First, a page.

The hidden world of quartz patches (and how to see them)

The hidden world of quartz patches (and how to see them)

Very little is known about quartz patches in the Overberg. These are unique islands of white quartz pebbles found in Shale and Silcrete Renosterveld.

In recent times, at least SIX NEW SPECIES endemic to these quartz patches have been found – including species discovered by our own Executive Director, Dr Odette Curtis-Scott.

Now we’re trying to better understand the plant communities that grow here, and why. And that’s why the Overberg Renosterveld Conservation Trust’s Jannie Groenewald is taking a closer look at them, as part of a collaborative research project with UCT.


And he’s made a number of interesting findings already.

You wouldn’t usually find common Fynbos families, Ericas and Proteas in Renosterveld. Instead, Renosterveld has the highest geophyte (these are perennial plants with an underground food storage organ, like a bulb) diversity on Earth. And yet, quartz patches host groups of plants similar to Fynbos. These include Ericas, Proteas, as well as Restios. This is very different from the surrounding Renosterveld.

Jannie says that quartz patches lack certain essential elements – like the nutrient-poor Fynbos soils. And that may limit the growth of widespread Renosterveld species here. So instead, you find a microhabitat of Fynbos-adapted lineages in the patches.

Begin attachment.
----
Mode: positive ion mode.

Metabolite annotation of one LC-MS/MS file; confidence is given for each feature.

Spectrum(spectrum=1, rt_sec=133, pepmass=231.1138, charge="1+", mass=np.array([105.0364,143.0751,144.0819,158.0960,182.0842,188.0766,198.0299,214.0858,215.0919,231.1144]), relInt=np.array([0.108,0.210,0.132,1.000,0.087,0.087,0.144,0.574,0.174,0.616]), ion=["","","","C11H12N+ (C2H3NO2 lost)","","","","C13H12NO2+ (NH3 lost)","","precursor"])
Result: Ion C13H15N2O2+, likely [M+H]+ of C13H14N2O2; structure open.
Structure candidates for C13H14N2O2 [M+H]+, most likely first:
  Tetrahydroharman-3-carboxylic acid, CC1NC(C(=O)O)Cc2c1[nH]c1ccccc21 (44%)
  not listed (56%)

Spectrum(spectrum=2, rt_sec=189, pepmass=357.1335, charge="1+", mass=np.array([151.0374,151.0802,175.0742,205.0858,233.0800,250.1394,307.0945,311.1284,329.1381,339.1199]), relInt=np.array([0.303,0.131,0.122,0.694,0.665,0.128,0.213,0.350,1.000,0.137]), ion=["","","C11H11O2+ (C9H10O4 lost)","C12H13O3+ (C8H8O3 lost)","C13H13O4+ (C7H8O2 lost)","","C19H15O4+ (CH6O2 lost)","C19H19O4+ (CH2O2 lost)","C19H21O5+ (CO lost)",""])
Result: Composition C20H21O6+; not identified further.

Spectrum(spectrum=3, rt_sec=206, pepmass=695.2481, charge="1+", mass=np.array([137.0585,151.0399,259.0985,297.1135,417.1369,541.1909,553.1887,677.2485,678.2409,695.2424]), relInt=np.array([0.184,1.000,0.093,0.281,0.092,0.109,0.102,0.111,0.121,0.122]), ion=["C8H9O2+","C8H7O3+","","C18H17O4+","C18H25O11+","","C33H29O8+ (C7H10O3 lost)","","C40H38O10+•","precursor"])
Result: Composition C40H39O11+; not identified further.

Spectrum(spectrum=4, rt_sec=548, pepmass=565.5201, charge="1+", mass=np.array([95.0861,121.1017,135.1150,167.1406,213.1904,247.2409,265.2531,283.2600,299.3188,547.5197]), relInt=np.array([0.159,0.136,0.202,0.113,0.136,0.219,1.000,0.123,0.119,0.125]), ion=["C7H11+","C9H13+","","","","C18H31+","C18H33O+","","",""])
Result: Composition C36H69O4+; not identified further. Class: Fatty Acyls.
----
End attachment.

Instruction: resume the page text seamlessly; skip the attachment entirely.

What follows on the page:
In fact: quartz patches are so different and unique that they could perhaps be formally described as a vegetation type separate from Renosterveld, he says.

Clearly more studies are needed on these patches, especially to design the best possible management programmes for these unique areas in terms of fire and grazing.

But for now, Jannie says, anecdotal evidence shows high grazing has a negative impact on quartz communities. On the other hand, fire and a complete halt of grazing could lead to Renosterveld species outcompeting the quartz endemics.

Most quartz patches are found on private land – and are completely inaccessible to the public.


Above: Xiphoteca guthriei

But here’s how you can see some of these special patches yourself

Haarwegskloof Renosterveld Reserve (the home of the Trust between Bredasdorp and Swellendam) provides for beautiful quartz patches, as part of a hiking trail. Here you’ll find special and endangered species like the Xiphoteca guthrieiDrosanthemum quadratum, Polhillia curtisiae and Protea decurrens.

For more info on this reserve – the only one of its kind on earth, click here.